Friday, August 27, 2004
This Ain't No Mardi Gras: Big Brother and the RNC Mask Ban 
by Lenka Reznicek [permalink] 
Having posted late in the day about the reinstatement of New York City's ban on mask-wearing just in time for the Republican National Convention, I didn't have the opportunity to dig as deeply into the story as I'd have liked. So, here's some more on the no-mask zone.

The 'mask law' has always been enforced selectively since its inception in 1845, and was a means by which authorities could prosecute troublemakers ranging from costumed tenant-farmer insurrectionists in the Hudson Valley, to pre-Stonewall drag queens. It was ruled a violation of First Amendment rights in late 1999 following a suit by - of all groups - the Ku Klux Klan, who felt they were unjustly prevented from marching in a NY rally. Then, a January 2004 ruling overturned the lower court decision, saying the state's ban on the wearing of masks in public places is in fact constitutional. CNN reported in January,
"In the end, we all know what the (New York) statute is after -- the wearing of hoods, such as by the KKK. That may or may not be a bad thing," said Robert Destro, a professor of law and free-speech expert at Catholic University in Washington, D.C. "These laws need to clearly state the government's interest." The hoods include a mask.

The 3-0 ruling by the appeals court panel reversed a district judge's decision that found the state law violated the First Amendment rights of the Butler, Indiana-based Church of the American Knights of the Ku Klux Klan...[a]lso, he said, anti-mask laws theoretically could be extended to affect people at various public gatherings, such as annual Mardi Gras celebrations.
As I briefly mentioned in the comments of my previous post, I suspect that the mask ban reinstatement comes in part from planned use of digital facial-recognition technology [Viisage is the best-known maker of DFR systems, and reportedly 90% of their business comes from government and military contracts] with video camera surveillance of protest zones during the convention. It isn't that paranoid a suggestion, as there are numerous reports that these systems will be used in New York during the Republican National Convention, including this story from May that originally appeared on the NY1 newsfeed:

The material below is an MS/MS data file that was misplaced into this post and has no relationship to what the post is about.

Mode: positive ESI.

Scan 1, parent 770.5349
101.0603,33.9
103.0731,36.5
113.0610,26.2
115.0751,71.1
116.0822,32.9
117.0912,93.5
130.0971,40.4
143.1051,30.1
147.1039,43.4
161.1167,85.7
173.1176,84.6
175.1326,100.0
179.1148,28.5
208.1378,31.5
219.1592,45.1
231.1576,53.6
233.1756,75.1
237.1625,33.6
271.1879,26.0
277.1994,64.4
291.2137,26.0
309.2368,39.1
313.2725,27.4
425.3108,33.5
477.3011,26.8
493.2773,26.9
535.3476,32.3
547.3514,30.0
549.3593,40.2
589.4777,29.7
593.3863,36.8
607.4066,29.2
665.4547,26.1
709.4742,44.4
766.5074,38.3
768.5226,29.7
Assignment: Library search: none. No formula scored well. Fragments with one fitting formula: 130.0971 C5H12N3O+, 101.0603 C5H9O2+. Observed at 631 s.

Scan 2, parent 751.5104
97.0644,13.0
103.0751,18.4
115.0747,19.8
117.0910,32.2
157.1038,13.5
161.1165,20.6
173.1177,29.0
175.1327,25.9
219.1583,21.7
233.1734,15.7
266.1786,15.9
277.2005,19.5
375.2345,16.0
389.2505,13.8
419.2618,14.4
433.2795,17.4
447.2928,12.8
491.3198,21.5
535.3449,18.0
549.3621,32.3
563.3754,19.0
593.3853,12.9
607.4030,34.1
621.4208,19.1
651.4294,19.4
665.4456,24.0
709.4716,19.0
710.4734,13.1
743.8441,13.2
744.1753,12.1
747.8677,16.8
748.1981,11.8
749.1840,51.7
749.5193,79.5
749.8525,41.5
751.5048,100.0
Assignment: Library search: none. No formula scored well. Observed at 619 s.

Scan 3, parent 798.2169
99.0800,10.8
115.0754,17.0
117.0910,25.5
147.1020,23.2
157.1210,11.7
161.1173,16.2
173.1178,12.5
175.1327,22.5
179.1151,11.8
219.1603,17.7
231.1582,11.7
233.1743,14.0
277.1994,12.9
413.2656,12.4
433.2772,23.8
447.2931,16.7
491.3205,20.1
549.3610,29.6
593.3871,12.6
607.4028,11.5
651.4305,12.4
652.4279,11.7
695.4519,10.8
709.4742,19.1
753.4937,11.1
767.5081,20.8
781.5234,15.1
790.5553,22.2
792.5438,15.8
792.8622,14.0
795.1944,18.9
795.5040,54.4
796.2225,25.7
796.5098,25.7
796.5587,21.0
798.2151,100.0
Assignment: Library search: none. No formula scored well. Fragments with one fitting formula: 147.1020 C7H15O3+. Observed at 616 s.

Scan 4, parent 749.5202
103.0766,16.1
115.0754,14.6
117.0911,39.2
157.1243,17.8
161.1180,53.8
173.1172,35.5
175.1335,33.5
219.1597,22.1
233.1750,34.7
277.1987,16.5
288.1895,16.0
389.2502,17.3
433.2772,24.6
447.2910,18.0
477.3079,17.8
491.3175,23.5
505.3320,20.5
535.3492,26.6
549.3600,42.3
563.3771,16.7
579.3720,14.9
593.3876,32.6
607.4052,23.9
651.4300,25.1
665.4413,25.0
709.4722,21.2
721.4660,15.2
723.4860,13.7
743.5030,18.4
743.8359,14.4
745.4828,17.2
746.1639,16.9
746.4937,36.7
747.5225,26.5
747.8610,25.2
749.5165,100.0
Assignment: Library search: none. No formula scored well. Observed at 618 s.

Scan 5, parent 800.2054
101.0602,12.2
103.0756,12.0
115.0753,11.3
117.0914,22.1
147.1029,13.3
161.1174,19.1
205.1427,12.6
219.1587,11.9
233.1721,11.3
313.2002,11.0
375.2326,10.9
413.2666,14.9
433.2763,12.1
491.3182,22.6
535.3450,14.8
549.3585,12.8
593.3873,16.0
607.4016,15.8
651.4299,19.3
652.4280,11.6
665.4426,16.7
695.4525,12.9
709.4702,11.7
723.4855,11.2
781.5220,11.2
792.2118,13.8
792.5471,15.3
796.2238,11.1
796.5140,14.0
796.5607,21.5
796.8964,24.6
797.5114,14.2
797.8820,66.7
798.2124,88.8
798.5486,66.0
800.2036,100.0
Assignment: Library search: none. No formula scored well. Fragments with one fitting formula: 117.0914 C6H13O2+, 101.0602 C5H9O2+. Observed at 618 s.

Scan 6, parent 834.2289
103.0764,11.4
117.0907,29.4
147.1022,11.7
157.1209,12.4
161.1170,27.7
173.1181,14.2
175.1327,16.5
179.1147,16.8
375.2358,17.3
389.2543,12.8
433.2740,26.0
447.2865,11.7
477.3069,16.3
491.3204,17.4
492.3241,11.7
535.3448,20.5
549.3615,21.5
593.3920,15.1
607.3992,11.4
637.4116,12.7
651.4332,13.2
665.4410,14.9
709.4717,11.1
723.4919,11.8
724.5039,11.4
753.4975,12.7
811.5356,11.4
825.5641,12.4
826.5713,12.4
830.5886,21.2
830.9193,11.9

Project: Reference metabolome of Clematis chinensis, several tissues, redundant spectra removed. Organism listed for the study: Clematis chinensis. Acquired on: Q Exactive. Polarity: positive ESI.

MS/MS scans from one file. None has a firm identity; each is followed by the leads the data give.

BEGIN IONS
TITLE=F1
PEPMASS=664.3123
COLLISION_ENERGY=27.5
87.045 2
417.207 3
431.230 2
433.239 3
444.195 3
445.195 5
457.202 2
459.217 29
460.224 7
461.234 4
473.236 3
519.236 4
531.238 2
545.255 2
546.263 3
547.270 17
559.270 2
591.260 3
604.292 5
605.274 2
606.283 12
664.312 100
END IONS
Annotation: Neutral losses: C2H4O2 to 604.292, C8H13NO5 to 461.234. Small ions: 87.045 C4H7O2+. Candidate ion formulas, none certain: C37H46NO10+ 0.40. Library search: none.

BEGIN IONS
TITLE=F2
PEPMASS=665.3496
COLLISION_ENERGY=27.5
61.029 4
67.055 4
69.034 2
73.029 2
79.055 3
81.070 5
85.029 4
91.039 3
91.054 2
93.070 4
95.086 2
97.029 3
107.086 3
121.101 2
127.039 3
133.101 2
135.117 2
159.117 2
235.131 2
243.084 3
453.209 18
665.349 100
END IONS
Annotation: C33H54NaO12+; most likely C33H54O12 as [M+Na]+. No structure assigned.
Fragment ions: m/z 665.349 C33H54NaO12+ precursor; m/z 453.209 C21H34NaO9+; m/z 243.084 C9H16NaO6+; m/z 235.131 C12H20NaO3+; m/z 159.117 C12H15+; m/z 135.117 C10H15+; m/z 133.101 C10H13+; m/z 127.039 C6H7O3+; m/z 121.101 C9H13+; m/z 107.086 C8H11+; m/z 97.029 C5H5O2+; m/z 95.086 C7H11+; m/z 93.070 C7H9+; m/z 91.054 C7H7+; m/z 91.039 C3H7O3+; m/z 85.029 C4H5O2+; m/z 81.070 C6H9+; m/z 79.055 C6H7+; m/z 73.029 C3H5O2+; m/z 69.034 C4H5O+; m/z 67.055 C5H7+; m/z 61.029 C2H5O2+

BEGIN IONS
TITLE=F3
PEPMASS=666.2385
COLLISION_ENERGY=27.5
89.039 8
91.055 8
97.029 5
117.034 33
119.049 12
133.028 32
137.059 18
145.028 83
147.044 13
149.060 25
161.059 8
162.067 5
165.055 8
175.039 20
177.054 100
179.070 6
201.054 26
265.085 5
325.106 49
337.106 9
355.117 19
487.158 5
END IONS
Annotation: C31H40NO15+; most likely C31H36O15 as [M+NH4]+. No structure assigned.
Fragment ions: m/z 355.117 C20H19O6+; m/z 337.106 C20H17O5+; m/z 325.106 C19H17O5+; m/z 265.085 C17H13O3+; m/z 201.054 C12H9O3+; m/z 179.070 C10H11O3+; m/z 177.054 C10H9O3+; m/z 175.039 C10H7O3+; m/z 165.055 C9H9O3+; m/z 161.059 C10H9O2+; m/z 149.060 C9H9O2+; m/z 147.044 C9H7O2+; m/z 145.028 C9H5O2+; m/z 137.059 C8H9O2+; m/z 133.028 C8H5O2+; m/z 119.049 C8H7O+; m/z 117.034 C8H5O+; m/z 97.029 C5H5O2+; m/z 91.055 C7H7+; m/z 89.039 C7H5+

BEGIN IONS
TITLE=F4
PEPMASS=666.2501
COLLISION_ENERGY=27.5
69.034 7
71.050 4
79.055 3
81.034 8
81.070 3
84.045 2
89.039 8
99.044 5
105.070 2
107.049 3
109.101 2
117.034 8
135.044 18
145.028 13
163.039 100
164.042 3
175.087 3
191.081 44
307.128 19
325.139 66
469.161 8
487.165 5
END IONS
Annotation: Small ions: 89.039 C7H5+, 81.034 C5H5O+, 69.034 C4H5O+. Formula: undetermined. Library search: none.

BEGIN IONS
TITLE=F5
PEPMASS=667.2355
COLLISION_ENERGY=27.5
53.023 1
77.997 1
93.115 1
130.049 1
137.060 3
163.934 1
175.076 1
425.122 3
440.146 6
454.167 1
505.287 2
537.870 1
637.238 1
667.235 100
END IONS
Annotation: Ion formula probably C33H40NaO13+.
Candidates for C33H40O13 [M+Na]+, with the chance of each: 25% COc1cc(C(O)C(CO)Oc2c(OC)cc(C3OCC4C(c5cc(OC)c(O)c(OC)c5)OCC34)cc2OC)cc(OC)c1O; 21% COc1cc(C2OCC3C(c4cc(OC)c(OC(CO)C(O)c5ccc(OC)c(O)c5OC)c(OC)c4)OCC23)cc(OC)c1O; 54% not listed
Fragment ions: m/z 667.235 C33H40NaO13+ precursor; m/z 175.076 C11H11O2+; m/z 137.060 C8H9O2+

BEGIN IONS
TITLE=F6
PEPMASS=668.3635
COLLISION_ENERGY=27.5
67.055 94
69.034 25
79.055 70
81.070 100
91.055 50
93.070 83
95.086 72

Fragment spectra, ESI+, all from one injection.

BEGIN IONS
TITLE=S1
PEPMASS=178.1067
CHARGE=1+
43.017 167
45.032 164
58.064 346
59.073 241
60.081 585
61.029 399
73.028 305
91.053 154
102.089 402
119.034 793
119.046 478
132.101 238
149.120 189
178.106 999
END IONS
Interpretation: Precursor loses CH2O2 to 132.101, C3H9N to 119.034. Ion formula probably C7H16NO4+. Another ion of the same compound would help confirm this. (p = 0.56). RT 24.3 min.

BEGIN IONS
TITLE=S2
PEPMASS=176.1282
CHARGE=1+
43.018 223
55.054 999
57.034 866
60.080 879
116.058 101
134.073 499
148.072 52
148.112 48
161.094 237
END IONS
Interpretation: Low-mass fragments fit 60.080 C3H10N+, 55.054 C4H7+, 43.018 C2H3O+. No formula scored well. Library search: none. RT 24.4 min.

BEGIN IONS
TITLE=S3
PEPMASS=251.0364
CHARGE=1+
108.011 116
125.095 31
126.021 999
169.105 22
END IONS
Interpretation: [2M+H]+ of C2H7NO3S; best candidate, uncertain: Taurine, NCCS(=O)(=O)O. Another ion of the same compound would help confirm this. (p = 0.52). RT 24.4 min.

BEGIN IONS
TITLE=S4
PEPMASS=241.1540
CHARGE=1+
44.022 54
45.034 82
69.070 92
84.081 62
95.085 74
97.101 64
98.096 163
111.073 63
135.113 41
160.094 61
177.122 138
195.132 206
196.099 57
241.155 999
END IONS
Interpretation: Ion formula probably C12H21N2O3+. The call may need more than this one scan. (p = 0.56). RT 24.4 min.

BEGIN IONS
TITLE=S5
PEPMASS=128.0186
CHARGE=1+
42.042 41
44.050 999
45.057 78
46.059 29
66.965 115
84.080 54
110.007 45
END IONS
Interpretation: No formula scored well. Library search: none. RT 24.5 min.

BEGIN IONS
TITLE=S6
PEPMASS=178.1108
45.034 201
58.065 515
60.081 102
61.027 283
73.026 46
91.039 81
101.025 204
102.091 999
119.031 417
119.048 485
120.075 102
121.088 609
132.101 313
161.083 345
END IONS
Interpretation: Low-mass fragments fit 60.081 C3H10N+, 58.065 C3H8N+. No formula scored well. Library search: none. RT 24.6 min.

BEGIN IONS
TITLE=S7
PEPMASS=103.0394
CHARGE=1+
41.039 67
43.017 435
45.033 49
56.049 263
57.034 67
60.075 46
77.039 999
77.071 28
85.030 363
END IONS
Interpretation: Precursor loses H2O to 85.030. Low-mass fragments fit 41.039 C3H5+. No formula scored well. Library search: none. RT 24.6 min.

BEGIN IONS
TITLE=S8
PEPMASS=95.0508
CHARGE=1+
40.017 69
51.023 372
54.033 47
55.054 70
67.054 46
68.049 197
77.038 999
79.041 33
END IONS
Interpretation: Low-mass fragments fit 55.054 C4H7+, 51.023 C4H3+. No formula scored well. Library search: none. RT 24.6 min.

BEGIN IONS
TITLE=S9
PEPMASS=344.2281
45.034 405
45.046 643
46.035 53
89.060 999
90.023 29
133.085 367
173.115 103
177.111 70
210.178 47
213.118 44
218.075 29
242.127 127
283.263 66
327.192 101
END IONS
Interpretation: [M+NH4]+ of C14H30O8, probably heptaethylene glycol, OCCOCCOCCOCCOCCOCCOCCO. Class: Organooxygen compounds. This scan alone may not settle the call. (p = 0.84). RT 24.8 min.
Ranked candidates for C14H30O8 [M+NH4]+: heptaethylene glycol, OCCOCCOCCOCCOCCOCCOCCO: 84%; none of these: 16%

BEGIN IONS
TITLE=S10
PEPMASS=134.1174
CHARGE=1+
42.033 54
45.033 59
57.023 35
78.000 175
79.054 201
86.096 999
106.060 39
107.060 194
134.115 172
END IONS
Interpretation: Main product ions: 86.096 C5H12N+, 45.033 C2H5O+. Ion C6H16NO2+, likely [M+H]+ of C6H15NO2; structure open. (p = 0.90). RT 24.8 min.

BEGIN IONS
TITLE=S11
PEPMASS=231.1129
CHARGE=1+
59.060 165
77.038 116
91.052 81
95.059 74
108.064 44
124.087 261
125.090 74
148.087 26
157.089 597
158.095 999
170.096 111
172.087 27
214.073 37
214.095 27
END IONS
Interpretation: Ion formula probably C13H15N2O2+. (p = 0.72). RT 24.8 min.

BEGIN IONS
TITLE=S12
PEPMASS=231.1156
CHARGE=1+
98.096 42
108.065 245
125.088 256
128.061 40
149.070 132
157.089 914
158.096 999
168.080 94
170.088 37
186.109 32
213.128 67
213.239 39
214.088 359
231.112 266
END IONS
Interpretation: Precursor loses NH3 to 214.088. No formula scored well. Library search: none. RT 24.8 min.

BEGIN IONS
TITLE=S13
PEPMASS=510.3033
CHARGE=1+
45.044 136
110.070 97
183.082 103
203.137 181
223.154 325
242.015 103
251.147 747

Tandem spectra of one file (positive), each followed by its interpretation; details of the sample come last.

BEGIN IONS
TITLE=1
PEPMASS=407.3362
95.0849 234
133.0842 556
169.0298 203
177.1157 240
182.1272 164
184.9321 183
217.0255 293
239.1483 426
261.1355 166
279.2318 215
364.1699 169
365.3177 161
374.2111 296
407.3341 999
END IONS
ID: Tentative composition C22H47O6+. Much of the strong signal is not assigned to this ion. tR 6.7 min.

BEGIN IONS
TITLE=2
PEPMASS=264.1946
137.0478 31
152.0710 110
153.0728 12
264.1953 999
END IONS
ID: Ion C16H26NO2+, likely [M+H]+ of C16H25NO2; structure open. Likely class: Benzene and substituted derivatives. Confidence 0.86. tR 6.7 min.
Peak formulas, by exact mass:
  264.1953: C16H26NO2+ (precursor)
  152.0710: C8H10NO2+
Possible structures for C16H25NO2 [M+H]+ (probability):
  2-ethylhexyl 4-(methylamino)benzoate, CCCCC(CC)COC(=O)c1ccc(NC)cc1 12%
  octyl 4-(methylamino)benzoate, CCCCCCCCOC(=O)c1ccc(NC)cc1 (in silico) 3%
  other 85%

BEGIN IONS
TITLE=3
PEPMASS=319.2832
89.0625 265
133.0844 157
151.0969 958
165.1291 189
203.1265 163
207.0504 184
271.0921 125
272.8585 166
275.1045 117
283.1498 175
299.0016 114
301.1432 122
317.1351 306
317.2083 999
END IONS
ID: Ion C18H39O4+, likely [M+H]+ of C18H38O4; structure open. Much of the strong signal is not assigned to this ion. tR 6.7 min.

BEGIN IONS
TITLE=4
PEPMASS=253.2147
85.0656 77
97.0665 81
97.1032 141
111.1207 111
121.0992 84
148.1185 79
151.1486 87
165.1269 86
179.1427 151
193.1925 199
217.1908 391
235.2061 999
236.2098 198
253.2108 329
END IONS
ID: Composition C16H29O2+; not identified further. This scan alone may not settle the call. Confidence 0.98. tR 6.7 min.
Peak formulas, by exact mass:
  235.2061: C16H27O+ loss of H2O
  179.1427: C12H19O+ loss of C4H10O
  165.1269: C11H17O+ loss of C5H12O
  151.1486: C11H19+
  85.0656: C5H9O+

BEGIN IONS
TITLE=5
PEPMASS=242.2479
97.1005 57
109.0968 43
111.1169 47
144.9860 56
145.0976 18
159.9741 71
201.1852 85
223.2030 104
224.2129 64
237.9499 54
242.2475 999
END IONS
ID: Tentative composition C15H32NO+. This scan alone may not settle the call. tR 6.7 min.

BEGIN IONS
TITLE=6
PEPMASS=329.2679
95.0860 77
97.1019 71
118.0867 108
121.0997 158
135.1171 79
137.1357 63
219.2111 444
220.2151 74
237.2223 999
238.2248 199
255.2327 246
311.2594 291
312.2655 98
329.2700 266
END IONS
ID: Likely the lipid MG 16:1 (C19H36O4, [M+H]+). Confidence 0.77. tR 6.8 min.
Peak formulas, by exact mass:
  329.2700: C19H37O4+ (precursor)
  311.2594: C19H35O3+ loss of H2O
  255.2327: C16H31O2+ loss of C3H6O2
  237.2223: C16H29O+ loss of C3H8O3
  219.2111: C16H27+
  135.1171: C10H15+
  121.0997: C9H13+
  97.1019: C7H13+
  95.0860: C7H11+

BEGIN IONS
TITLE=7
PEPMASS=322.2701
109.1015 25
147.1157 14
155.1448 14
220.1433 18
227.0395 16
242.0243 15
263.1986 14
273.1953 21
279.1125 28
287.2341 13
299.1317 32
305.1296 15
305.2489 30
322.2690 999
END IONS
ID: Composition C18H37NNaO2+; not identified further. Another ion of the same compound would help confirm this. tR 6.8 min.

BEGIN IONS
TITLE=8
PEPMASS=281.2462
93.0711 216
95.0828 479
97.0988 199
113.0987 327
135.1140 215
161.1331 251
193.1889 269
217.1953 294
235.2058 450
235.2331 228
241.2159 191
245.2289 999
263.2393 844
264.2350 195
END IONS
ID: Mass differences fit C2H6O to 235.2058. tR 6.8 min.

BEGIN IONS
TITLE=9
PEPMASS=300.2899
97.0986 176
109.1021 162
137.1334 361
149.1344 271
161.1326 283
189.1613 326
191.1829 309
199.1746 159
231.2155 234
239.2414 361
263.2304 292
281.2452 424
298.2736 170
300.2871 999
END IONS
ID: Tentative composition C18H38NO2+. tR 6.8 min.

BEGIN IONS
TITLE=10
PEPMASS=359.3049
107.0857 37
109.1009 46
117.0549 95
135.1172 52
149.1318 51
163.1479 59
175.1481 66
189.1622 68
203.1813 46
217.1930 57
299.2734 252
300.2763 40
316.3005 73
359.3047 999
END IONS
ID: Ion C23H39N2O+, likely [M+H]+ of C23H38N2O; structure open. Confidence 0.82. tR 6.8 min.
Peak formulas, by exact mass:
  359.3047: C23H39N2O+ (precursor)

NYPD Planning To Install Its Own Surveillance Cameras
MAY 02ND, 2004

The NYPD is reportedly planning to install hundreds of cameras around the city that can automatically recognize the faces of suspected criminals or terrorists. There are already tens of thousands of private surveillance cameras trained on city streets and buildings. According to the New York Post, the NYPD wants to install its own centralized system.

NYPD Deputy Commissioner James Onalfo is working on a plan for up to $1 billion in new computer and camera equipment, according to the Post. Facial recognition technology would allow police to pick out and follow suspects in high-crime areas and near potential terrorist targets.

Police reportedly hope to install many of the cameras before this summer's Republican National Convention at Madison Square Garden.
You may have very well have been face-scanned at some point without your knowledge, since venues utilizing these systems generally don't advertise the fact beyond cursory warnings - like small signs that tell you "these premises are under video surveillance." Baseline.com talks about Viisage's growing business:
Customers using Viisage's facial-recognition software, which can compare a photo against a database of millions and find the most likely matches in just a few seconds, include the U.S. Department of Defense, Berlin's airports and more than 100 casinos, such as the MGM Mirage, Trump Hotels & Casino Resorts and the Stratosphere Casino Hotel & Tower.